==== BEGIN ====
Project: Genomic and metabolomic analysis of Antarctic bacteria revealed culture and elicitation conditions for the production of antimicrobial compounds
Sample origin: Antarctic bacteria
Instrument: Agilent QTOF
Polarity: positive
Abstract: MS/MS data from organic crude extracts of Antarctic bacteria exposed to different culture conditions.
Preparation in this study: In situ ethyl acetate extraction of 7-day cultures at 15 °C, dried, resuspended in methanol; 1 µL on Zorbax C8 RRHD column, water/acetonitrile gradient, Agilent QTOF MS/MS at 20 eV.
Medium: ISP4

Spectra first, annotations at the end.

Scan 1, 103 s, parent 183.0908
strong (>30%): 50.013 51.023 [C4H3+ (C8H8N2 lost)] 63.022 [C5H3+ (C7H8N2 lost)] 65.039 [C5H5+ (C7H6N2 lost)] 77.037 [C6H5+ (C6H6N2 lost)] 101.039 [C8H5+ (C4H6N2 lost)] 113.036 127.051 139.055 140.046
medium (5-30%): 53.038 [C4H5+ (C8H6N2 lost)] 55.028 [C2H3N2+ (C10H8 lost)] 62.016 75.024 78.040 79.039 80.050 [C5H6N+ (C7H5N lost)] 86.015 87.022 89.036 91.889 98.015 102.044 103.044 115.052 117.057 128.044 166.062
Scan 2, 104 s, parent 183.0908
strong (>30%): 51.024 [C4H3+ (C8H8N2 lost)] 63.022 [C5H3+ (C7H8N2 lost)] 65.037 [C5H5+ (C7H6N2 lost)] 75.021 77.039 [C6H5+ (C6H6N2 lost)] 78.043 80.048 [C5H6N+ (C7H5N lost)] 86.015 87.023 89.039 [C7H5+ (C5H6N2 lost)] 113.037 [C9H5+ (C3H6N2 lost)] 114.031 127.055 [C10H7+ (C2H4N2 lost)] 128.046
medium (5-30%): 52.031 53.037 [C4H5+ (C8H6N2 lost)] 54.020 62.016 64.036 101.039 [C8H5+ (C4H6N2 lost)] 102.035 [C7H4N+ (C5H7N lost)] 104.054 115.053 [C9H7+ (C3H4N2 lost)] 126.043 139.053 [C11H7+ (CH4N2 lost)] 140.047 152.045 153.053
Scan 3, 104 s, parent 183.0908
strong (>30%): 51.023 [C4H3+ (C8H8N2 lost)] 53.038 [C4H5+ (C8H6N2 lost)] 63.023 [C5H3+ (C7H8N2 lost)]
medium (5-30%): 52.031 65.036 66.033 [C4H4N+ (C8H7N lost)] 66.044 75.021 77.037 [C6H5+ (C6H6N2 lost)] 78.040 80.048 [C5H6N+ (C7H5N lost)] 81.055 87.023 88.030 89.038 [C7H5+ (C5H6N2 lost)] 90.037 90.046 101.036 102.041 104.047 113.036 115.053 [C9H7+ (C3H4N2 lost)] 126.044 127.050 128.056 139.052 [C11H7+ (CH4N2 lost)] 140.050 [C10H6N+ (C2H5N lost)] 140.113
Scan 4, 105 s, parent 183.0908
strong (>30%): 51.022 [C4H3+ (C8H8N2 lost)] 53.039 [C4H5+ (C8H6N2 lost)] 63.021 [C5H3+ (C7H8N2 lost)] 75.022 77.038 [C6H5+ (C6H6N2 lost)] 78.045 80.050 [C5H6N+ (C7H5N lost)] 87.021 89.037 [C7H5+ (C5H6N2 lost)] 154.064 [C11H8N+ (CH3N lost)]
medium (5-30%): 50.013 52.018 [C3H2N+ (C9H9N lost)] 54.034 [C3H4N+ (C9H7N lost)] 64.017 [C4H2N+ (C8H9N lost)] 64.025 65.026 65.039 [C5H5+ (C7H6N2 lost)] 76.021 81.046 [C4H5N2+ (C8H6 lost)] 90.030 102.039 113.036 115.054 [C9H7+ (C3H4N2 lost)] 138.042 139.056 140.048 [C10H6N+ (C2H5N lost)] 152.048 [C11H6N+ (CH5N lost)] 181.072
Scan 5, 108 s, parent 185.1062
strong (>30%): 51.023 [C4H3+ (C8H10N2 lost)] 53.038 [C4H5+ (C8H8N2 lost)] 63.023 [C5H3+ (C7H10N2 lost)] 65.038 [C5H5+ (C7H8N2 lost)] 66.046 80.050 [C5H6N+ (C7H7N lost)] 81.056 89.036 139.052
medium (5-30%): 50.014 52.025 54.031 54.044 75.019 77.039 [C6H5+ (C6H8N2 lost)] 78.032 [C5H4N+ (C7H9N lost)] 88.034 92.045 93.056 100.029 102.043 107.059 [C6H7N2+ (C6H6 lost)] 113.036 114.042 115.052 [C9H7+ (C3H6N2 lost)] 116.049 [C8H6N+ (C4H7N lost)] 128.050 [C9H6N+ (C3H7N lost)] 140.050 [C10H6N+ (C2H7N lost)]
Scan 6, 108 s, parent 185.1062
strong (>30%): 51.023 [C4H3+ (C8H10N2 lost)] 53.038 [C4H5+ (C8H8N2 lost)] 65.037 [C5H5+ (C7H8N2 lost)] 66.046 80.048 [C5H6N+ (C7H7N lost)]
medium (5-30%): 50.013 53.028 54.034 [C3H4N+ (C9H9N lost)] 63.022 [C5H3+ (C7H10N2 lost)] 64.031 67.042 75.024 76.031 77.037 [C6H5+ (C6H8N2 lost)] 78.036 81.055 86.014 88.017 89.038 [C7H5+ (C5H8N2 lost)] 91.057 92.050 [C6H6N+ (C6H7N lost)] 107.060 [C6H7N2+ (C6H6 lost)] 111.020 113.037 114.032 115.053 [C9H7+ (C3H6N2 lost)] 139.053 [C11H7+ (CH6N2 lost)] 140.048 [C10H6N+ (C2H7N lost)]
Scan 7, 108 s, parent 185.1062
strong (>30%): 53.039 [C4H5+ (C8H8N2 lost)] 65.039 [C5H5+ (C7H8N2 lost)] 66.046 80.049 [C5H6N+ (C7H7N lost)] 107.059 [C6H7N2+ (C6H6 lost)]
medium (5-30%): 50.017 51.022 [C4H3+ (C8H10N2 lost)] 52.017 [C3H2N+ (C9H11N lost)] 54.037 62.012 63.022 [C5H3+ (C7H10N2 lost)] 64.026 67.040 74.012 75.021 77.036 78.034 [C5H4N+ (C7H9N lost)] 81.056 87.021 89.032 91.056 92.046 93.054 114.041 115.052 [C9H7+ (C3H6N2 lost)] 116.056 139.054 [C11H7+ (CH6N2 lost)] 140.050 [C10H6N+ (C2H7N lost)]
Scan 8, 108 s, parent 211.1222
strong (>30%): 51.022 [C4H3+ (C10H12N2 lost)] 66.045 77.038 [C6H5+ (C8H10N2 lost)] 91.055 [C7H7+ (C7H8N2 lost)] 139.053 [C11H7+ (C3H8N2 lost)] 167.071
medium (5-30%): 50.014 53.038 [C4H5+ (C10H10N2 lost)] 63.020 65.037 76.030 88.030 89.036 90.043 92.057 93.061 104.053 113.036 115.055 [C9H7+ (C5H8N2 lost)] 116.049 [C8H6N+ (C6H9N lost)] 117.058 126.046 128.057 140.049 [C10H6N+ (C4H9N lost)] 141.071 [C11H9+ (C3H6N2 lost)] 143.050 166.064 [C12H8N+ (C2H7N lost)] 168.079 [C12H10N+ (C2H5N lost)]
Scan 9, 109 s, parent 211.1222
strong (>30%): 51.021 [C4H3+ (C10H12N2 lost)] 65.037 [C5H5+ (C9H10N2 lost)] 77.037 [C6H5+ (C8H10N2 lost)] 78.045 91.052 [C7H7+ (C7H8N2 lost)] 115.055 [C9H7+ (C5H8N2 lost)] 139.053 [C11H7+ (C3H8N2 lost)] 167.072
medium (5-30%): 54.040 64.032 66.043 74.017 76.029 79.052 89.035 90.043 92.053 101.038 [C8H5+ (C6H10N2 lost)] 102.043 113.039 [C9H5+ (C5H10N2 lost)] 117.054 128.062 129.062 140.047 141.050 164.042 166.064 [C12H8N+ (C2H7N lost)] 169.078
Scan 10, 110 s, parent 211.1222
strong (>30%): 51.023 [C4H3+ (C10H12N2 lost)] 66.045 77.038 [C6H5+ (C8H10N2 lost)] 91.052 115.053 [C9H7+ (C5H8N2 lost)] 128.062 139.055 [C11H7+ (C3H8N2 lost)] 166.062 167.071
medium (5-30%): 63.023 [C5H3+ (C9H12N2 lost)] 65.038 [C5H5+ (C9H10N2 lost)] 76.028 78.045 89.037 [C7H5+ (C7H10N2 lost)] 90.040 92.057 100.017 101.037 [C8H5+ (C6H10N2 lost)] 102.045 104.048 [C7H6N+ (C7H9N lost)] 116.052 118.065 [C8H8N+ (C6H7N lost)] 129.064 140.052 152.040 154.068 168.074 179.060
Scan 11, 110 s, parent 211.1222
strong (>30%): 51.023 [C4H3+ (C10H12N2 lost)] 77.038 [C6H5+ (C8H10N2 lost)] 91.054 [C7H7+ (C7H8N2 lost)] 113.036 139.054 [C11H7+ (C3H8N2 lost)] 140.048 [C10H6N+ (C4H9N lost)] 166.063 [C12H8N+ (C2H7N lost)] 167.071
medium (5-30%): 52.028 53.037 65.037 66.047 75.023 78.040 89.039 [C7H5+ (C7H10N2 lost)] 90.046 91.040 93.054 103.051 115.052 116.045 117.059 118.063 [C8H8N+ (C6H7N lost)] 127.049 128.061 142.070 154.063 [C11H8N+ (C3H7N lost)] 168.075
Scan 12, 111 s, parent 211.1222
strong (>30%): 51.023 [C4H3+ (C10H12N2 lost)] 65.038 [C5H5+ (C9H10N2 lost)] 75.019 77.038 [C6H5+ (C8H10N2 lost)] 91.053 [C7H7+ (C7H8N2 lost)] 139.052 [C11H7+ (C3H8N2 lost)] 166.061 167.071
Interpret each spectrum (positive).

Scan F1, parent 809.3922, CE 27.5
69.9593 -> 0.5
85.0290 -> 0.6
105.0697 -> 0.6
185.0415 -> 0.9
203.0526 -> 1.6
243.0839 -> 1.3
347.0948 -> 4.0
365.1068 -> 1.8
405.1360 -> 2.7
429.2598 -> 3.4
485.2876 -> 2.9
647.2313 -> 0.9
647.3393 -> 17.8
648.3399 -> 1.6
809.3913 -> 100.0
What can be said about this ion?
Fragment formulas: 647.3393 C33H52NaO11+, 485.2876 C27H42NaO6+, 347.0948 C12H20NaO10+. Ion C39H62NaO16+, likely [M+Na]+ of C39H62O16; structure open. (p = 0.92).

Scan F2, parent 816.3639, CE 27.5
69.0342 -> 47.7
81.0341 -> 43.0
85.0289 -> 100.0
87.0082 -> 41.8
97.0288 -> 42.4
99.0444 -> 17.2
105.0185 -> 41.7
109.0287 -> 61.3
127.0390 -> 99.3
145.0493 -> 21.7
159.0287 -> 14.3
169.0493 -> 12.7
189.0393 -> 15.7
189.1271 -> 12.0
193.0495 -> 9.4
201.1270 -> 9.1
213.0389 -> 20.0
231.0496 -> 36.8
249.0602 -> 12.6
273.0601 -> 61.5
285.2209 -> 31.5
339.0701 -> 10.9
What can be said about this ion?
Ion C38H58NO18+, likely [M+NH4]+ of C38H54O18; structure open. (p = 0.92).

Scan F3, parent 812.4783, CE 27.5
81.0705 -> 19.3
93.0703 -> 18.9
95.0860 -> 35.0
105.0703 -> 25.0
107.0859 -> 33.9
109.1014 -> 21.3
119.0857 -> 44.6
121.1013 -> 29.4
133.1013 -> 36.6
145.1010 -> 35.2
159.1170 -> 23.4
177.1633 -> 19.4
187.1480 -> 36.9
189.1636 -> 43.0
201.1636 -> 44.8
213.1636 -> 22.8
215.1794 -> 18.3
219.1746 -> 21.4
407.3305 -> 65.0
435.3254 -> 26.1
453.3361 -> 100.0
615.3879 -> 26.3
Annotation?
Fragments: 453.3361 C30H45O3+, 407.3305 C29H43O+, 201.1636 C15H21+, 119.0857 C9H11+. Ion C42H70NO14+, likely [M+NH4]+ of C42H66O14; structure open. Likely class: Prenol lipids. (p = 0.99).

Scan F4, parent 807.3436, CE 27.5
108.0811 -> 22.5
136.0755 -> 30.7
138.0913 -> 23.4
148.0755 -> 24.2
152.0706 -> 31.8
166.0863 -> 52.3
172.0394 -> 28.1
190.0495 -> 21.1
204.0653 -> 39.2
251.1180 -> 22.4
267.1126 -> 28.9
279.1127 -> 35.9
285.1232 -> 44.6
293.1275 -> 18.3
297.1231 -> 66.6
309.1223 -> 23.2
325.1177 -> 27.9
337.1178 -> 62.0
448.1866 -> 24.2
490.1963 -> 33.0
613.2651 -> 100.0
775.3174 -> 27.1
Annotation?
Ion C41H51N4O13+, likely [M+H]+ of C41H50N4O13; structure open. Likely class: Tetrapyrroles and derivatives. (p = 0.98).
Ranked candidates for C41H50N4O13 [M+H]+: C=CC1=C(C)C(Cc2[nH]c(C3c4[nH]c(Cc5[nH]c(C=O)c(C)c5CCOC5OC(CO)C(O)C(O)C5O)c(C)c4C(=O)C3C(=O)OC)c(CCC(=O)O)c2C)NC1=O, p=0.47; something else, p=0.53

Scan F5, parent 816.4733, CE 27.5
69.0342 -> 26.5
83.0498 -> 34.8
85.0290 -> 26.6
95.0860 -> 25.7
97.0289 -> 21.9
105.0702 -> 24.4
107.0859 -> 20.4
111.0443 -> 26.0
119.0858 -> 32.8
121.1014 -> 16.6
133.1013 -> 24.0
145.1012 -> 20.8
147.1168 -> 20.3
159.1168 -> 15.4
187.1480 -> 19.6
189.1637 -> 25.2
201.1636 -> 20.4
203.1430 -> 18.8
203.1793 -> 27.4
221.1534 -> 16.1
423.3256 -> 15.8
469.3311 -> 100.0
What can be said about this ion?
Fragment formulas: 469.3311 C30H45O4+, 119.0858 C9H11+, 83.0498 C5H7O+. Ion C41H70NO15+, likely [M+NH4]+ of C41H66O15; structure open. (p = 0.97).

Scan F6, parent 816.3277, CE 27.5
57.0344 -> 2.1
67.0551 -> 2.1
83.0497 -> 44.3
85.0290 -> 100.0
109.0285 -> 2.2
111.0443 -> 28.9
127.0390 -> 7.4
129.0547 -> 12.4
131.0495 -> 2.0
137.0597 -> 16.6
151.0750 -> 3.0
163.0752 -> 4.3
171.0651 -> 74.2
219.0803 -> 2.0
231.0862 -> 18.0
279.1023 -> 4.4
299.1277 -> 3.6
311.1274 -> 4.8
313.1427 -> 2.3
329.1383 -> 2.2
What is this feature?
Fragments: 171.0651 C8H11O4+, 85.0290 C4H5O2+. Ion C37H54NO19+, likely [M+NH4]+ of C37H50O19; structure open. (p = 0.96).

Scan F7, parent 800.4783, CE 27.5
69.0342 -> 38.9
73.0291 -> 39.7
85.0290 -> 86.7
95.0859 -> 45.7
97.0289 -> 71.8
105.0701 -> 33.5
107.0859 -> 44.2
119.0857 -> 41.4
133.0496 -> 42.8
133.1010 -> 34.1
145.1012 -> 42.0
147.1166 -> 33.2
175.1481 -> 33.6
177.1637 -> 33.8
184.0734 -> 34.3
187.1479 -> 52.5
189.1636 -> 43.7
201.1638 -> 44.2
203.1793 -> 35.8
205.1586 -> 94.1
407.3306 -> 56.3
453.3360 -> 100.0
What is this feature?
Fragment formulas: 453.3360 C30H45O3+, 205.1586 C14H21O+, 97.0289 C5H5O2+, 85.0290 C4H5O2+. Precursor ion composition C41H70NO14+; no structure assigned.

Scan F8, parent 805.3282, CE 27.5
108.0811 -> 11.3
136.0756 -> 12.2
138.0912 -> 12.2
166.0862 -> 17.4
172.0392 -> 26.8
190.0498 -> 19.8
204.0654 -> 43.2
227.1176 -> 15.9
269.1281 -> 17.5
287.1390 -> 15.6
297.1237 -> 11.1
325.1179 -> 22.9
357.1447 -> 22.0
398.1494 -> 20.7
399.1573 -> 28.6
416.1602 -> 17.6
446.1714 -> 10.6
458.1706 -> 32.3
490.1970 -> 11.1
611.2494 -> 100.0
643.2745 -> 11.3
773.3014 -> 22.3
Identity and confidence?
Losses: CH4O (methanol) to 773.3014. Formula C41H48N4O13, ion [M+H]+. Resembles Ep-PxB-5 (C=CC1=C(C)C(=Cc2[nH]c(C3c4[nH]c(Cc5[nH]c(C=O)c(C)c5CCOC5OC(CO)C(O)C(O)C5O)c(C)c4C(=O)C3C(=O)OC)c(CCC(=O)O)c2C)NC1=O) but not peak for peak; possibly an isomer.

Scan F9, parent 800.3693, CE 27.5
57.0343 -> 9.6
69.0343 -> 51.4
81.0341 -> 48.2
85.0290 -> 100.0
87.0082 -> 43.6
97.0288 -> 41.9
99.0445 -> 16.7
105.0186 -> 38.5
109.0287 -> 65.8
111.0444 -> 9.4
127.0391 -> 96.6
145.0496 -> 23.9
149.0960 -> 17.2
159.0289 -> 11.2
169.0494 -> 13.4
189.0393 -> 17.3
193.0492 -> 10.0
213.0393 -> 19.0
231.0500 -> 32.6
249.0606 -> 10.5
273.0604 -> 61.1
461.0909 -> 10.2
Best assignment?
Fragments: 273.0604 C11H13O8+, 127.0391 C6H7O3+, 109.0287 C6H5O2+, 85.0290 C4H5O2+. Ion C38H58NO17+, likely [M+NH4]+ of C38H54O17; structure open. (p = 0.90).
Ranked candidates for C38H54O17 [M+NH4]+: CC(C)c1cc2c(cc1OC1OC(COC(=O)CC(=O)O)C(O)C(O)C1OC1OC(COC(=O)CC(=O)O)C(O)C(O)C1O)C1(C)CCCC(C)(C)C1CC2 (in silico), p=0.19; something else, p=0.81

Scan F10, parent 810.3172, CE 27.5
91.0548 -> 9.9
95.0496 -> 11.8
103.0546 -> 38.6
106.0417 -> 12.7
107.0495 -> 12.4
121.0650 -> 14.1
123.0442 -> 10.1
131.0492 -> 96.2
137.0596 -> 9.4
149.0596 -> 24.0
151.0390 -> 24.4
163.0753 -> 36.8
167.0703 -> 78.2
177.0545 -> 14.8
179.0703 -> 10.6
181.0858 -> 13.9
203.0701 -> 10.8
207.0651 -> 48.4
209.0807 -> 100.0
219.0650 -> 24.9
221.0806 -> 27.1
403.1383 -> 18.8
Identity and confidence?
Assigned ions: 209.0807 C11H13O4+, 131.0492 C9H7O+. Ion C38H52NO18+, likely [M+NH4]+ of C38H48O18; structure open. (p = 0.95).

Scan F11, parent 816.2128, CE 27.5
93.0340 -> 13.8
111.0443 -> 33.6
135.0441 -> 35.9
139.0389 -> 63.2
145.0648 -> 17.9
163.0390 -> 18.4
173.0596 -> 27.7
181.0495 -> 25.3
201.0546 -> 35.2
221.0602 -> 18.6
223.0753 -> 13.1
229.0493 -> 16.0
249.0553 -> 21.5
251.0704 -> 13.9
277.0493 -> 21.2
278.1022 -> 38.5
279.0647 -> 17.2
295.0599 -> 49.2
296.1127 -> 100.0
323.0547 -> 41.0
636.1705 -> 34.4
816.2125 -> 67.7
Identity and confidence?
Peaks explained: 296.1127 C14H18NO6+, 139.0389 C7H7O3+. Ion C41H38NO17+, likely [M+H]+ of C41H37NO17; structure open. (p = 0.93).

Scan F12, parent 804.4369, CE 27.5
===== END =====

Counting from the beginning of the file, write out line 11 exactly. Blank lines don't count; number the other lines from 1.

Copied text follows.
medium (5-30%): 53.038 [C4H5+ (C8H6N2 lost)] 55.028 [C2H3N2+ (C10H8 lost)] 62.016 75.024 78.040 79.039 80.050 [C5H6N+ (C7H5N lost)] 86.015 87.022 89.036 91.889 98.015 102.044 103.044 115.052 117.057 128.044 166.062